03 Jan Keep Calm and Carry On Arguing: Techniques To Help You Think Straight In An Argument
We’ve all been there: your adrenaline is flowing, your blood pressure is rising and your mind is racing. You’re in the midst of an argument.
How can you use logic and reasoning to make your case when you’re over-stimulated and your body is in full revolt? Quite simply, you can’t. Instead, you should quickly try to re-centre yourself to allow your muddled mind a chance to think clearly again.
In this blog post, I offer some quick tips on how to put mind over an (emotional) matter. You may find some of these techniques work better for you than others, but learning and practising these strategies will give you a toolbox of potential solutions to calm the mind and body.
When stressed, breathing becomes shallow and the body produces an excessive amount of adrenaline and cortisol. If you notice you’re becoming flustered, try to take several deep breaths to counteract this response. Not only will you reduce production of these stress hormones, but you’ll take in more oxygen which will help your mind to stay sharp.
There are a variety of deep breathing techniques out there, but some of them can be fairly noisy or physically involved and may not be practical in the midst of an argument. Some less conspicuous techniques you might try include breath counting (gradually increasing the length of time between breaths) or four-corner breathing (identify or envision a four-sided object; focus on a corner and count to four between breaths before moving to the next corner).
Deep breathing will also give you a chance to regain your mental and emotional balance and refocus your energy and attention on how to respond to your challenges.
Identify Your Feelings to Regulate Your Feelings
You may not want to verbally admit you are angry, scared, surprised or confused to another person during the course of an argument (although your body language may betray you). But if you think about what word best describes the emotion you are experiencing, remarkably you are less likely to feel emotional.
Neural research imaging studies have found that attempting to label your emotions enhances prefrontal brain activity and reduces stimulation in the amygdala (which becomes active when a person is emotional or in intense situations). It is hypothesized that since the amygdala also tends to become active in ambiguous situations, by consciously attempting to give a name to what you’re feeling, you help to reduce ambiguity.
While the jury may still be out on the exact scientific explanation behind this technique, it is an effective way to achieve mindfulness and find clarity and focus in your thoughts.
Focus on Controlling Your Body
As mentioned above, body language can reveal a lot about how we’re feeling. It stands to reason that consciously focusing on our body can change how we’re feeling.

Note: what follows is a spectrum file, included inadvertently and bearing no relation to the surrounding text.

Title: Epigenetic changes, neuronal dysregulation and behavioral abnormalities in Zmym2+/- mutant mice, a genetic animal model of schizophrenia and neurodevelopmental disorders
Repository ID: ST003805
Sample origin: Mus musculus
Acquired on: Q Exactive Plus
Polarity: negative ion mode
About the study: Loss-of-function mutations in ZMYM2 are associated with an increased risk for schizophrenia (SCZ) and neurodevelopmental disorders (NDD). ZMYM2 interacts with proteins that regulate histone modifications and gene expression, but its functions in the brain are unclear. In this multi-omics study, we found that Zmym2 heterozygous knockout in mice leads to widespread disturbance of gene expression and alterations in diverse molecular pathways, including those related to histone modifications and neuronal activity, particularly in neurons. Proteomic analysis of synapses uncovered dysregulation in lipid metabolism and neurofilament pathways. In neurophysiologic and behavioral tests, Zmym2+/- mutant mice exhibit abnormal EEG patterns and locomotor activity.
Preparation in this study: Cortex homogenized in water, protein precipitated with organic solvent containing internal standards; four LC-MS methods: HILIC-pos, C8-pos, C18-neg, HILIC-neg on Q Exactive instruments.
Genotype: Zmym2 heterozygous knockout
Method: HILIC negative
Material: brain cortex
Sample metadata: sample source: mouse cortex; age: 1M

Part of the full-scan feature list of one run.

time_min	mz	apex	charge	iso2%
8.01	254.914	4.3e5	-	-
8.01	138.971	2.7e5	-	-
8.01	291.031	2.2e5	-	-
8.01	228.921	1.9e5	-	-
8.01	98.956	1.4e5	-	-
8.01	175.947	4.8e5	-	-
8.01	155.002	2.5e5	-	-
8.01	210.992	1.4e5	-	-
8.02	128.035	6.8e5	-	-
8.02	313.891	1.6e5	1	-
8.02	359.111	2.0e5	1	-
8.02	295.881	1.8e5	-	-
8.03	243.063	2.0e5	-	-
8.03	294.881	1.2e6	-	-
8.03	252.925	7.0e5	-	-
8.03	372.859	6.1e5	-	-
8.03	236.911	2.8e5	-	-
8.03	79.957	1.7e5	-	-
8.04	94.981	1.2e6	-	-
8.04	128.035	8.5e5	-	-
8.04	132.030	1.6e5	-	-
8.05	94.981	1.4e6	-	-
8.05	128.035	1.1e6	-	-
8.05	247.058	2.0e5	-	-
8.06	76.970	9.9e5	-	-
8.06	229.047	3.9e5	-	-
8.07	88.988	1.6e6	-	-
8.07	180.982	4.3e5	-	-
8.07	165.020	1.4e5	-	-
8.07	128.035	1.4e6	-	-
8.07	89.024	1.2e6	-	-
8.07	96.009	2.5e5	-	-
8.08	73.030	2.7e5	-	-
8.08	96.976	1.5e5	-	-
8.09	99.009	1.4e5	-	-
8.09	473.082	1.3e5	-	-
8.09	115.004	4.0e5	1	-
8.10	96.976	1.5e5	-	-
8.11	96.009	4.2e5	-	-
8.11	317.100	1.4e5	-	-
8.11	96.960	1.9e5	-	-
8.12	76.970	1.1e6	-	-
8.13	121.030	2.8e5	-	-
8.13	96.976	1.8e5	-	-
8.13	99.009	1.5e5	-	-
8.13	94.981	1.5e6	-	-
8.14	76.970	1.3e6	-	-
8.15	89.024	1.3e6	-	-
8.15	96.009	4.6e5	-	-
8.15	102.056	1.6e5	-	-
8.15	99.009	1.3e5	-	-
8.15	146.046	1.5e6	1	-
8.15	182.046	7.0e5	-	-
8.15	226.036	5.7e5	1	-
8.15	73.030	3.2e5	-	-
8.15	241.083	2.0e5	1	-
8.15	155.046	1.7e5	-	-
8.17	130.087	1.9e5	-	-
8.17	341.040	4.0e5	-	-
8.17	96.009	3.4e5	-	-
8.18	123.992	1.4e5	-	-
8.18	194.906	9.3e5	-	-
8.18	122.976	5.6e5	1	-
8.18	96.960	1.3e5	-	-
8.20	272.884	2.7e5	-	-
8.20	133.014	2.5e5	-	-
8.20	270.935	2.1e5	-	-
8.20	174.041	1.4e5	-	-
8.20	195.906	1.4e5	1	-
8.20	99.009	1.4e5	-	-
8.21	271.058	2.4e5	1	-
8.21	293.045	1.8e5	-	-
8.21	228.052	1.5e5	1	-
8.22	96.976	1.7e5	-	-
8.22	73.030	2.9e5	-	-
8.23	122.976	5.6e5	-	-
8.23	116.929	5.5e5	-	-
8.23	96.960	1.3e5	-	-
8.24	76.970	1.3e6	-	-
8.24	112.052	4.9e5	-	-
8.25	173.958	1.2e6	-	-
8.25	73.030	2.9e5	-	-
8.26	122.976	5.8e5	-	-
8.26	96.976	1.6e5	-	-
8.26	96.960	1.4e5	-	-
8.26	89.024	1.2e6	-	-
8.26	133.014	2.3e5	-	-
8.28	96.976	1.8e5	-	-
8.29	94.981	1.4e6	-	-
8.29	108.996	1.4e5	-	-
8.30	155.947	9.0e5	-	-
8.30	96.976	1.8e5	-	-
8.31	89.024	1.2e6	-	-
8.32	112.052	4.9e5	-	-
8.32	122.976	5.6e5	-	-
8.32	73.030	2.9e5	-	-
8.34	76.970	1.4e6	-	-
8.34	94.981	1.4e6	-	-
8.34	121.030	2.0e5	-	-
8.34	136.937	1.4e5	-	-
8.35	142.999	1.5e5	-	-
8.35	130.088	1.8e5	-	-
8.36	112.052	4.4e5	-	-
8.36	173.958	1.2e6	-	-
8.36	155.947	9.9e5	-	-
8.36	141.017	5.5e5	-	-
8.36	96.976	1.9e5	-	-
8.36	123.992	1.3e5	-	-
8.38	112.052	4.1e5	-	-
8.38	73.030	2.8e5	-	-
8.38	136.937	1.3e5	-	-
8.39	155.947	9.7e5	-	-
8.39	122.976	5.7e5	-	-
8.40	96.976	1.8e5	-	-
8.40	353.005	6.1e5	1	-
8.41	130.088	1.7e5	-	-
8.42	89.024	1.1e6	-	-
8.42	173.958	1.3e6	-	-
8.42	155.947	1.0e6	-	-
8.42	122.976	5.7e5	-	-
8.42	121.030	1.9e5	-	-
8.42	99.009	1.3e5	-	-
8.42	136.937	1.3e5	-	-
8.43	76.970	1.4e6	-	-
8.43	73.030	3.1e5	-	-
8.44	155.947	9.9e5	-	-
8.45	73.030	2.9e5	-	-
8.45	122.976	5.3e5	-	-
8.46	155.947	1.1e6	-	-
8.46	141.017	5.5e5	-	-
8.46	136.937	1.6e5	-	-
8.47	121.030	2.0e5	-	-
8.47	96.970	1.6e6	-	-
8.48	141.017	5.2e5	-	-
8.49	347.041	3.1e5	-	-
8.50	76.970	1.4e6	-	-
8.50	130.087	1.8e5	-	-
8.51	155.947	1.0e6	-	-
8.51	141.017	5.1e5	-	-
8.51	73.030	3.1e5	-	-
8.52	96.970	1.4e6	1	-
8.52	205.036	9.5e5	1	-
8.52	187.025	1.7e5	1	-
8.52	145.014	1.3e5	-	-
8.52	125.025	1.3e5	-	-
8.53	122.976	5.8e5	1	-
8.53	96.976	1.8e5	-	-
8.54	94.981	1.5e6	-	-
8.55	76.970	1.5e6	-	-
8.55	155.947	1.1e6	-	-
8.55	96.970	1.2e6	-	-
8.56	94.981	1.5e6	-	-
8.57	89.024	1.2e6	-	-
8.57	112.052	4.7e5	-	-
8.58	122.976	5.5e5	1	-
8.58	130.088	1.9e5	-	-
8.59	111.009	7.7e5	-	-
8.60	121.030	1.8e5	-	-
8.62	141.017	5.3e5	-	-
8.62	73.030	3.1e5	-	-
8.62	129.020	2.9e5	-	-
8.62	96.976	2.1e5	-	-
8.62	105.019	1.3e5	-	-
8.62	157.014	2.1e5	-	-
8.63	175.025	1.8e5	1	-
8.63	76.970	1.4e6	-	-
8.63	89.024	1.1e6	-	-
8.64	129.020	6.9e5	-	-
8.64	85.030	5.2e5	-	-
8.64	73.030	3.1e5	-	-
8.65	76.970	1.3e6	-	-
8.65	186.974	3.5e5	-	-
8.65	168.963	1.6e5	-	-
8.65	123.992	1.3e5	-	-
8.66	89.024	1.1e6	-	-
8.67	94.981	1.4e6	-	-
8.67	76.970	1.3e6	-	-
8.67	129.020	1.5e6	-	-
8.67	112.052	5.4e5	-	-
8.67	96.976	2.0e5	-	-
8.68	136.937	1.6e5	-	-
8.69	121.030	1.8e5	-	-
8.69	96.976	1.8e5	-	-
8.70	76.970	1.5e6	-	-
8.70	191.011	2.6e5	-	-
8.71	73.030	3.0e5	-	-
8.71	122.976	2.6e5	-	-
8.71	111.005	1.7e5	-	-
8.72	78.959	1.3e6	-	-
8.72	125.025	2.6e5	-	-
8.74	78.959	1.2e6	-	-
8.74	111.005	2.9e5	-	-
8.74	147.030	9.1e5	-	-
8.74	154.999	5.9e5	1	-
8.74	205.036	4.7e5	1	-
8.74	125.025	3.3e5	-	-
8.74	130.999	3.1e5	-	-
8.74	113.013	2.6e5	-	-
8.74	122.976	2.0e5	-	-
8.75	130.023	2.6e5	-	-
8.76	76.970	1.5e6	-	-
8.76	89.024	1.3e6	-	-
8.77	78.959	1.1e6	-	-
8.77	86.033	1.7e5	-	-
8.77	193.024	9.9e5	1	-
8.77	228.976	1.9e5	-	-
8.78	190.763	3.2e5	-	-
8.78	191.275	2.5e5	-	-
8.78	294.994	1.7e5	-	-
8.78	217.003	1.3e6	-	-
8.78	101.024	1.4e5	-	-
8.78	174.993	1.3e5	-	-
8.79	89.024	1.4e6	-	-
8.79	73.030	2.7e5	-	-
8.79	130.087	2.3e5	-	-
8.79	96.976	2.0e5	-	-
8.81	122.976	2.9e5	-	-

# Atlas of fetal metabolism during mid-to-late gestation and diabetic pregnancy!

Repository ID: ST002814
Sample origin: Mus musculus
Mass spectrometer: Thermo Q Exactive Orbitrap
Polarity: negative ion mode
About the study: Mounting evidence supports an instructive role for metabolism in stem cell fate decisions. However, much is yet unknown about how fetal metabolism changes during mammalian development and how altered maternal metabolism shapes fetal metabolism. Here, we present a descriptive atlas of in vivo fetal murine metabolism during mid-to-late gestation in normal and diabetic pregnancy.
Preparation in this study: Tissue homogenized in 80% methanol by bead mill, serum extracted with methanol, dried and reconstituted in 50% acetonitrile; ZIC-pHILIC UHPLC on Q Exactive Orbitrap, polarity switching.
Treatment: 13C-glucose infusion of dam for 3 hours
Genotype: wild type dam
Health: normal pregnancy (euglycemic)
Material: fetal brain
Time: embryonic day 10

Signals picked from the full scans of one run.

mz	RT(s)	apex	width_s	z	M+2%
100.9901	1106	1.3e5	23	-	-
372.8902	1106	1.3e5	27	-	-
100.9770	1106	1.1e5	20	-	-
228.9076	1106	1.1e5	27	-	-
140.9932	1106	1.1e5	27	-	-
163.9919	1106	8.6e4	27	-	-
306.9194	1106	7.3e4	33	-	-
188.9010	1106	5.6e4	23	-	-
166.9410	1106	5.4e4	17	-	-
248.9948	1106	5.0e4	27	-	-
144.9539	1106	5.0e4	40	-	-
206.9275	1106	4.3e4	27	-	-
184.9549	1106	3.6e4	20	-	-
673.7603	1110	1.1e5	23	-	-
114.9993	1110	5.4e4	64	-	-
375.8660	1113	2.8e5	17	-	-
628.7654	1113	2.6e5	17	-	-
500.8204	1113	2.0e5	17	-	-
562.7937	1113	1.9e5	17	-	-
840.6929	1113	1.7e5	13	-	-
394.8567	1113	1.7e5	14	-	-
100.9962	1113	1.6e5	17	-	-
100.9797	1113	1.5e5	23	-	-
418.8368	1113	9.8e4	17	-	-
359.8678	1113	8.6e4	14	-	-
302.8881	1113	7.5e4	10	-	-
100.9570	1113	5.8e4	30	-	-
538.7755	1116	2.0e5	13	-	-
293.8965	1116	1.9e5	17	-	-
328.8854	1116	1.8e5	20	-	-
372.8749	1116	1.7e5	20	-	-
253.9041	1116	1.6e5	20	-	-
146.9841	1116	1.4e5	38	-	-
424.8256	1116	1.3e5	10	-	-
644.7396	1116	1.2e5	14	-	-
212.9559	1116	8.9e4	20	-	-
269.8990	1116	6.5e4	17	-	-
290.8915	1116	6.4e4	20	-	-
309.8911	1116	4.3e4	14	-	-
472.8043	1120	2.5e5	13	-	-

If you do a quick body scan and discover you’re tensing up, try to adopt a more relaxed posture – literally and figuratively as it relates to your opinion or argument. This change in body language will often be recognized and mirrored by other participants in an argument and it will also be picked up by your own body.
Similarly, if you find that an argument is becoming heated, participants will often raise their voices as they become more agitated and emotional. Consciously lowering the volume of your speech may help to diffuse another participant’s emotions and it has the added benefit of helping to lower your blood pressure. If a person is experiencing a sharp spike in blood pressure during an argument, their mind’s ability to process information is hindered greatly.
Slow The Pace
People often feel the need to immediately answer an argument or to have a response already waiting before another person finishes speaking. This can be especially difficult to accomplish if an argument becomes heated or if you’re feeling especially agitated. You may quickly spit out words that you almost immediately regret.
Instead, consciously slow the pace of the argument by reflecting for a few moments before responding. You may already know what you want to say, but it never hurts to use this time to work through your thought process again. Reducing the speed of the exchanges gives you, and all parties, a chance to employ one of the other stress-reducing techniques.
It would be amazing (not to mention the end of my career as a mediator) if everyone always agreed with one another and there was a complete absence of conflict. The nature of humanity means that will never happen. Arguments and disagreements are here to stay. While calm and focussed minds may help to achieve a resolution to a dispute, sometimes people will simply have to agree to disagree. However, even in these cases, controlling your emotions will help the discussion and debate remain civil. We can disagree but we ought not to be disagreeable.
When you inevitably find yourself in the midst of your next heated argument and you realize your mind is losing out to your emotions, do your best to take a step back and try one of these techniques to bring you back to a more balanced state of mind. Clear and reasoned thinking may not always win the day but, in an argument, it will always have an advantage over unrestrained emotion.
ABOUT THE AUTHOR
Vance Cooper is principal of Cooper Mediation Inc. Vance devotes 100% of his professional time to mediating and arbitrating primarily personal injury and insurance cases. He serves as an arbitrator in loss transfer and priority disputes under the Insurance Act.
Vance can be reached at firstname.lastname@example.org or (647) 777-4011.
To schedule a mediation with Vance, visit: http://coopermediation.ca/vances-online-calendar/.